Most Recent Articles In Fragrance
Latest Fragrance Articles
- Biagiotti Group, Gruppo Angelini Sign Licensing Pact
- Miu Miu Unveils First Fragrance
- Paco Rabanne’s Olympéa Brings Back the Power Woman
More Articles By
PARIS — Balenciaga is taking the plunge back into the fragrance market with a signature women’s scent, due out in February.
Called Balenciaga Paris, it is the first fragrance stemming from the partnership between Balenciaga and Coty Inc., which began in 2008.
Balenciaga designer Nicolas Ghesquière was involved in every aspect of the project.
“It’s really about redefining what was and what is today the world of perfume for Balenciaga,” he said.
Balenciaga Paris was Ghesquière’s first experience with fragrance creation. He worked on its juice with Olivier Polge of IFF.
“Looking for a smell is such a different process than building clothes or stores; I think it’s absolutely contrary to what we’re usually doing, which is about material reality,” said Ghesquière, sitting in his Left Bank Parisian headquarters. “To define a smell is such an abstract thing.”
Ghesquière was trained about scent. “It’s quite exciting to discover the basic alphabet of creating a fragrance,” he said, describing the process of mixing a juice as both artistic and mathematical.
He mined his memory for smells he liked. They included floor wax and flowers, such as violet and carnation, plus more urban odors, like gasoline, said Caroline Javoy, group vice president of Balenciaga, Chloé and Jil Sander at Coty.
Ghesquière said he wanted to give the floral fragrance a contemporary “twist” with something urban and slightly “metallic.” Early on, it was decided Balenciaga’s first scent would be in the floral chypre family — specifically, a violet chypre.
“Violet has been used in the fragrance industry for years, but normally more for the powdery effect,” said Javoy. “What Olivier did here was use the fresh, natural effect of violet leaves, and what’s new also is that the violet is really at the core of the fragrance.”
Polge integrated redistilled woods, such as cedar and patchouli, too.
“It is not a romantic floral,” said Ghesquière. “It’s definitely the mix of tradition and something quite contemporary and urban.”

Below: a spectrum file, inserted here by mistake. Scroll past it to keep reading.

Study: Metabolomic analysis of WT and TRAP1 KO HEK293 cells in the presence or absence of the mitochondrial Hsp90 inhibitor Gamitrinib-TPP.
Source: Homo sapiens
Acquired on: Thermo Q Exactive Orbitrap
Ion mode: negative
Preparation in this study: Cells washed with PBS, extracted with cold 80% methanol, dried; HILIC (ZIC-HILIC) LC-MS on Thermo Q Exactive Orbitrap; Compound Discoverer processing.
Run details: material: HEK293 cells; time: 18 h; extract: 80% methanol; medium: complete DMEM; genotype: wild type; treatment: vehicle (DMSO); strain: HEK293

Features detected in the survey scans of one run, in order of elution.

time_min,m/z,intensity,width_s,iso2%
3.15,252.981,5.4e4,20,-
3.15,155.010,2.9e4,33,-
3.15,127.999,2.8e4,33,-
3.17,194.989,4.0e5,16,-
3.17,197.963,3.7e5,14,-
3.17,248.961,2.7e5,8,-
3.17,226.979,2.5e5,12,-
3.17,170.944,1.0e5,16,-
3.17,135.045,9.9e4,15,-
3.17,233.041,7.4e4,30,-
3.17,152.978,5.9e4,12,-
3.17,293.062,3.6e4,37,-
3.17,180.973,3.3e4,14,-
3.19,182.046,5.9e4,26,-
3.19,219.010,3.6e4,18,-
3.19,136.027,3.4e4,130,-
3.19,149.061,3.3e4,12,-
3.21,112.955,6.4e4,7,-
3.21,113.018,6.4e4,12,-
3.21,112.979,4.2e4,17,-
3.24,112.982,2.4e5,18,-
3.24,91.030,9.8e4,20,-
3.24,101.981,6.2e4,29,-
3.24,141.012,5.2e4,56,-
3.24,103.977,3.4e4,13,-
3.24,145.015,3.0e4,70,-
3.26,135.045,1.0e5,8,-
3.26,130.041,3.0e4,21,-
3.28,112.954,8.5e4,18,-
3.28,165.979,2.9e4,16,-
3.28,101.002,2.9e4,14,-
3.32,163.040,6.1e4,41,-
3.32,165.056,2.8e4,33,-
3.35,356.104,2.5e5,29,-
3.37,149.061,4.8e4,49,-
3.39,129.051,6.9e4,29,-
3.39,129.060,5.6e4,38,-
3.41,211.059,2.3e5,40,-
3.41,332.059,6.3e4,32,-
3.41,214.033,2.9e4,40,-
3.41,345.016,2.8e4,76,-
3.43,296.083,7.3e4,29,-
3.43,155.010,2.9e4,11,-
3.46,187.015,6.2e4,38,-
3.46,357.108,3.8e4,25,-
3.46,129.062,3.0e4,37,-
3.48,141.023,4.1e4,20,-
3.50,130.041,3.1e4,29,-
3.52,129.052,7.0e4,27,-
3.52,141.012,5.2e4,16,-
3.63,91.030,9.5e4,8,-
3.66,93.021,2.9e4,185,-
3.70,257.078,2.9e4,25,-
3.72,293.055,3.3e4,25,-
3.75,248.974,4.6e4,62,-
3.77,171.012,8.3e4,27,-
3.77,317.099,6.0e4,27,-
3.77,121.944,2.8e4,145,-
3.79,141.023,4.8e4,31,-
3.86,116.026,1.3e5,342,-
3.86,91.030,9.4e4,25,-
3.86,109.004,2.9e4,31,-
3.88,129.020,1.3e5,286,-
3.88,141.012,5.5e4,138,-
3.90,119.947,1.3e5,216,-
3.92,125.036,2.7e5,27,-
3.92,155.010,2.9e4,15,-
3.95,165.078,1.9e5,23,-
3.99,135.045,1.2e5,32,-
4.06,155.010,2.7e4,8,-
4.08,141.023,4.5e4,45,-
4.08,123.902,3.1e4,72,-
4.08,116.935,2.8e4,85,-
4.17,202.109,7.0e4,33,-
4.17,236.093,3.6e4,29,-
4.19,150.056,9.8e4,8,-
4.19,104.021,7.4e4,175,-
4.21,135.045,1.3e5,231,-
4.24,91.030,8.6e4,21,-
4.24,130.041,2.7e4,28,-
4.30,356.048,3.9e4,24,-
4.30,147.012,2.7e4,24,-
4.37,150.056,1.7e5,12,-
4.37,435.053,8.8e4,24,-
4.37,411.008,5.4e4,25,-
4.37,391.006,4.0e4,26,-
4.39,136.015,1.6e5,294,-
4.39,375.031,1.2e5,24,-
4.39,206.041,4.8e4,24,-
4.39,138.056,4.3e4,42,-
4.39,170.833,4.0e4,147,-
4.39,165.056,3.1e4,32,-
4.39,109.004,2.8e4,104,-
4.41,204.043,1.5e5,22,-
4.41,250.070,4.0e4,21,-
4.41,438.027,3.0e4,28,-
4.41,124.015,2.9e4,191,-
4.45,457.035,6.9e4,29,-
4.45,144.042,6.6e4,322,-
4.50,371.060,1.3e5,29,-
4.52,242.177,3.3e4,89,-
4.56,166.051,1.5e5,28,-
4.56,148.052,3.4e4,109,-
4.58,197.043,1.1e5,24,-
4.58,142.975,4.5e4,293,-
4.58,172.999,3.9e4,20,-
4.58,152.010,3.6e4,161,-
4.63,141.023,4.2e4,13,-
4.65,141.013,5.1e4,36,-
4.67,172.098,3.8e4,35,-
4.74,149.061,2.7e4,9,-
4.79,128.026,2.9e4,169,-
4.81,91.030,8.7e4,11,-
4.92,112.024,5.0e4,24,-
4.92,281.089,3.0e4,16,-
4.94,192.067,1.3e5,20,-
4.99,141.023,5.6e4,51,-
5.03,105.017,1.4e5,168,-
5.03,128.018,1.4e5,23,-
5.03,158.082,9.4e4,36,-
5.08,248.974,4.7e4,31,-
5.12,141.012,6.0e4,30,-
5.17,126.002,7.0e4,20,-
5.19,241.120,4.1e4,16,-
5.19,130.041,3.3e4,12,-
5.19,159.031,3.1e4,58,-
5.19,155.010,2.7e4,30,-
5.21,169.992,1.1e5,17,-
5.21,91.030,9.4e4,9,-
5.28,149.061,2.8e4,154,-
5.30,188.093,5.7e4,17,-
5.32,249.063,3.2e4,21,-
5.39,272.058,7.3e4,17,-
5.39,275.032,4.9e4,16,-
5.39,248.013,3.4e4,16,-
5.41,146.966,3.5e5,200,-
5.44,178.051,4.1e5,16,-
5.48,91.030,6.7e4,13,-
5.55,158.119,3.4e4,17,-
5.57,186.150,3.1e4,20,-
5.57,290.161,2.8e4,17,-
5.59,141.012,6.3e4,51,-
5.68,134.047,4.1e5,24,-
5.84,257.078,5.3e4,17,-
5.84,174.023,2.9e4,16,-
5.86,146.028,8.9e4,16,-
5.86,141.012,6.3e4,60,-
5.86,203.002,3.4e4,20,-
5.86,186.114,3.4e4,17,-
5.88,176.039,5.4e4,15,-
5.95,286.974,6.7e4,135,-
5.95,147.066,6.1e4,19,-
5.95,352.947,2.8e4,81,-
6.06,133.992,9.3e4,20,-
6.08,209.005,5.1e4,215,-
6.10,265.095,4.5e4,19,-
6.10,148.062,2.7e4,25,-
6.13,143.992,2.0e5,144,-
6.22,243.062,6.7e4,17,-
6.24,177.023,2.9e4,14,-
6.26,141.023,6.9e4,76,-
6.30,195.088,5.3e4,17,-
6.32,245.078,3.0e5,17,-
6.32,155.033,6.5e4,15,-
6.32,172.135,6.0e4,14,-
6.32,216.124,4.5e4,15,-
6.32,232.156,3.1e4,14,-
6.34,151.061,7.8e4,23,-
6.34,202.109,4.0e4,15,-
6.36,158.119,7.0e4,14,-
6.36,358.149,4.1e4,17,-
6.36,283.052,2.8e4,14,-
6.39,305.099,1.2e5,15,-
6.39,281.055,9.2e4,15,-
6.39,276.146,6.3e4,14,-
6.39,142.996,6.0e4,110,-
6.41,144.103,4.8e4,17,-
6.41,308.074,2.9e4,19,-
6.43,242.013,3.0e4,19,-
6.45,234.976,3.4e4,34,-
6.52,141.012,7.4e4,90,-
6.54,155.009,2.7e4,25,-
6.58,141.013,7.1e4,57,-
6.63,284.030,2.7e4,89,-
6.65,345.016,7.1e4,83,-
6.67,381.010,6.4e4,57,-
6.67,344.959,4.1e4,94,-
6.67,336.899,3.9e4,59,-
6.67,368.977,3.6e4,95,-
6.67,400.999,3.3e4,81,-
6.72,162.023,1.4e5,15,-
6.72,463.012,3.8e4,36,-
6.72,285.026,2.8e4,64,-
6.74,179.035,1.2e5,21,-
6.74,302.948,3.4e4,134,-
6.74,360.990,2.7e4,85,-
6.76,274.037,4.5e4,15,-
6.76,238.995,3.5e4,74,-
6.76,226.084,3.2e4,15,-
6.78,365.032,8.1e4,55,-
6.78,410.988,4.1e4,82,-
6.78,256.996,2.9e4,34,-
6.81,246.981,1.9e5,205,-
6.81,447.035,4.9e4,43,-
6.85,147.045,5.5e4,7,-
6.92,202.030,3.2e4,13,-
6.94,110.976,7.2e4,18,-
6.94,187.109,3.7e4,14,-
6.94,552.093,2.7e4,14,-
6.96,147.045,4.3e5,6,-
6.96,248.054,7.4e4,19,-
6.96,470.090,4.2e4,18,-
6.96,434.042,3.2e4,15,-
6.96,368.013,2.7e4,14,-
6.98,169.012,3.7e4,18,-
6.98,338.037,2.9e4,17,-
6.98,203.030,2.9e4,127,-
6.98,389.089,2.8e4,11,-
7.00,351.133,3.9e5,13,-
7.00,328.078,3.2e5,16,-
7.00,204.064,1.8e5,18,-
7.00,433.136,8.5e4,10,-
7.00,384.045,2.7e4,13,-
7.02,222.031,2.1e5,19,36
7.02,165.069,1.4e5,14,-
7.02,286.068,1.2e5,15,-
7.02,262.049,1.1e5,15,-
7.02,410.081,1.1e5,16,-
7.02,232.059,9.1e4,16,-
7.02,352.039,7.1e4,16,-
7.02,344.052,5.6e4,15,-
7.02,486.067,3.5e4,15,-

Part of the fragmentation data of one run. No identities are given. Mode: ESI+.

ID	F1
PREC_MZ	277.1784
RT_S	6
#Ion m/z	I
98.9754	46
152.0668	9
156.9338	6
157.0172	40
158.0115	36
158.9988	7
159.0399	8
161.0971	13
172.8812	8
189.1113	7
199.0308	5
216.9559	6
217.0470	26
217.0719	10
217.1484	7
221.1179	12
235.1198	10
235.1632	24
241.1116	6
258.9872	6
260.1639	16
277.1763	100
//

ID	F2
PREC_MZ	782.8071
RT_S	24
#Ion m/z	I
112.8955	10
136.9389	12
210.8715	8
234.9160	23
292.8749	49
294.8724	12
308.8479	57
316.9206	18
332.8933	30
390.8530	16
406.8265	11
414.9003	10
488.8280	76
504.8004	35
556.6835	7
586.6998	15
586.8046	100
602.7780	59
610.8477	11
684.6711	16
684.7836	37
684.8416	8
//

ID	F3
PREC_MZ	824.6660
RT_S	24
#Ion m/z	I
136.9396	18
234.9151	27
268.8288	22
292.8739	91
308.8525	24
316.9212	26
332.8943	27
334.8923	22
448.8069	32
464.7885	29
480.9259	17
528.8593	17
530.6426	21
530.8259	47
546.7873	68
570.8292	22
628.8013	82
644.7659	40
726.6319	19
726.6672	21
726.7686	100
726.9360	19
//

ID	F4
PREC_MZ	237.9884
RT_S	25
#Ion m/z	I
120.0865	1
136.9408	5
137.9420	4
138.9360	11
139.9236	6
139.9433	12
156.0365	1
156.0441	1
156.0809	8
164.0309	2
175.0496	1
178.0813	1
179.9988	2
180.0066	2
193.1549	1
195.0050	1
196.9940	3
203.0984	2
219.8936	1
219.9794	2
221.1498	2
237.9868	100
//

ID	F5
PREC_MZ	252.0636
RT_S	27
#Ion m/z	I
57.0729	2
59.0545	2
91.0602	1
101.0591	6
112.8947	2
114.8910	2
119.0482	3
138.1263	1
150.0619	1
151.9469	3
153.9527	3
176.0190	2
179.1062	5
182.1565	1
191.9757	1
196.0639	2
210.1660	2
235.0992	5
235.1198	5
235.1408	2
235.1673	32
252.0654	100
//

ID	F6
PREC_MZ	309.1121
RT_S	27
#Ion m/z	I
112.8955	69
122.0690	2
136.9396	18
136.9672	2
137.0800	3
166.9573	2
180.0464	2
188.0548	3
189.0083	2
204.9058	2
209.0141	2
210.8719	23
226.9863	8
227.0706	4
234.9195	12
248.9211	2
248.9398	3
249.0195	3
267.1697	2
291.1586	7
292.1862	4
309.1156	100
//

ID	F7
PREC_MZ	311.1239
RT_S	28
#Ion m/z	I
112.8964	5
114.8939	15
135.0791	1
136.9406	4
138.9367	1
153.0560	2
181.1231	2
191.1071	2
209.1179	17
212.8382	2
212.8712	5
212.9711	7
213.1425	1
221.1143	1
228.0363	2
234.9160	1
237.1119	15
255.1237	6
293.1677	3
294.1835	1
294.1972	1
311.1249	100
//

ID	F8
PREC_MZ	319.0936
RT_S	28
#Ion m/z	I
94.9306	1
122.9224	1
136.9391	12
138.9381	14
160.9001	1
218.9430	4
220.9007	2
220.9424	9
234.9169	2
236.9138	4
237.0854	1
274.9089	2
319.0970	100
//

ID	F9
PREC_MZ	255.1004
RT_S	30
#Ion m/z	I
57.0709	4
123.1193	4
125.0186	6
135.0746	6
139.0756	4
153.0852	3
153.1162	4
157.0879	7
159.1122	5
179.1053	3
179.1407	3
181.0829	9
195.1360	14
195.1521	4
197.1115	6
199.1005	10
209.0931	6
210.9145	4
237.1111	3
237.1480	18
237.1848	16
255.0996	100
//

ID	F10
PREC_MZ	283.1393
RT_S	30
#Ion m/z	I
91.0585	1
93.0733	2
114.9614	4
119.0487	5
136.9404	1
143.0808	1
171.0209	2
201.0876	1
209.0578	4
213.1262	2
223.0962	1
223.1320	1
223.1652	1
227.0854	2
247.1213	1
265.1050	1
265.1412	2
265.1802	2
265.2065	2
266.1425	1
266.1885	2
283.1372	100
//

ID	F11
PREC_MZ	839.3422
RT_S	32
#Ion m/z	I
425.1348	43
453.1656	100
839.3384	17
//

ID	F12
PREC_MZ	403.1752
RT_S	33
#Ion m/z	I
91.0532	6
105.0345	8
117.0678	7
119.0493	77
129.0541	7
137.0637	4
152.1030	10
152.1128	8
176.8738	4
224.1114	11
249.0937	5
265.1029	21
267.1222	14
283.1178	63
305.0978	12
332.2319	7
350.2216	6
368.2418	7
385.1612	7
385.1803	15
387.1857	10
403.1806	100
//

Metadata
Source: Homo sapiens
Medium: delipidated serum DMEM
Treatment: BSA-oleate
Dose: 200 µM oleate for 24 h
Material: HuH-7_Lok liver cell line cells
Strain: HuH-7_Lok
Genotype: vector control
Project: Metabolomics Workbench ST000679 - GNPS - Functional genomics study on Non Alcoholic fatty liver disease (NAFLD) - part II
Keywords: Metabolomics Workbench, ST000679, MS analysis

Describing the bottle design, he said, “I had the idea of the prism, which is an element I always developed in the patchwork of the clothes, but also in the environment and the decoration of the stores and in the accessories.” He was referring to the futuristic plinths and portals in Balenciaga boutiques. “I knew it was not going to be a symmetrical bottle.”
Ghesquière also wanted transparency and a nod to the signature Balenciaga cocoon-shaped cape — although the form is fragmented and sharper in the flacon. There’s also a cracked effect present on the cap, reminiscent of Italian design from the Eighties, 18th-century enameled vases and the graphics of Balenciaga’s vintage fabrics with abstract prints.
“White and ivory are two strong Balenciaga colors,” said Ghesquière. “I wanted this fragrance to be a little character. It has a head, a neckline and a body.”
Balenciaga Paris’ streamlined outer packaging harkens back to the brand’s vintage boxes for fragrances (largely out of distribution), such as Le Dix.
Ghesquière’s muse, Charlotte Gainsbourg, who has posed in Balenciaga fashion ads, appears as the face of the new scent’s double-page advertising shot by Steven Meisel.
“Knowing that Nicolas was working on the project, I was secretly hoping for it,” said Gainsbourg.
In the ad, the left-hand color shot is a still life including the fragrance and some objects, like a column and an egg, referencing Balenciaga’s architectural and fashion heritage. In the right-side, black-and-white image, Gainsbourg sits on what appears to be a Spanish patio (alluding to Spain, Balenciaga’s birthplace). The black-and-white marble floor refers to what used to line the original Balenciaga boutique in Paris.
The new fragrance will be introduced in major European countries and the U.S. starting in February, and in Asia between March and April. Worldwide, Balenciaga Paris should ultimately be in just 2,000 to 3,000 perfumery doors, Balenciaga boutiques and on the Balenciaga brand’s U.S. and U.K. Web sites.
“We’ve been basically out of [the fragrance] business for almost 15, 20 years,” said Isabelle Guichot, Balenciaga president and chief executive officer. “It was important for us to wait until the right moment to really express ourselves back in the industry.”
The aim is to make Balenciaga Paris into a new classic, said Ghesquière.
“I am happy with the idea that for once we can share something [of the brand] with more women than just the ones that can afford its fashion and accessories,” he added. “I believe Balenciaga is a name for fragrance.”
Company executives would not discuss sales figures, but industry sources estimate Balenciaga Paris will generate $90 million in first-year retail sales worldwide.
In France, the 30-ml. eau de parfum spray will sell for 57 euros, or $84.45; the 50-ml. eau de parfum, for 75 euros, or $111.15, and the 75-ml. eau de parfum, for 94 euros, or $139.25. Ancillaries include a 200-ml. shower gel and a 200-ml. body lotion, for 37 euros and 40 euros, or $54.80 and $59.25, respectively.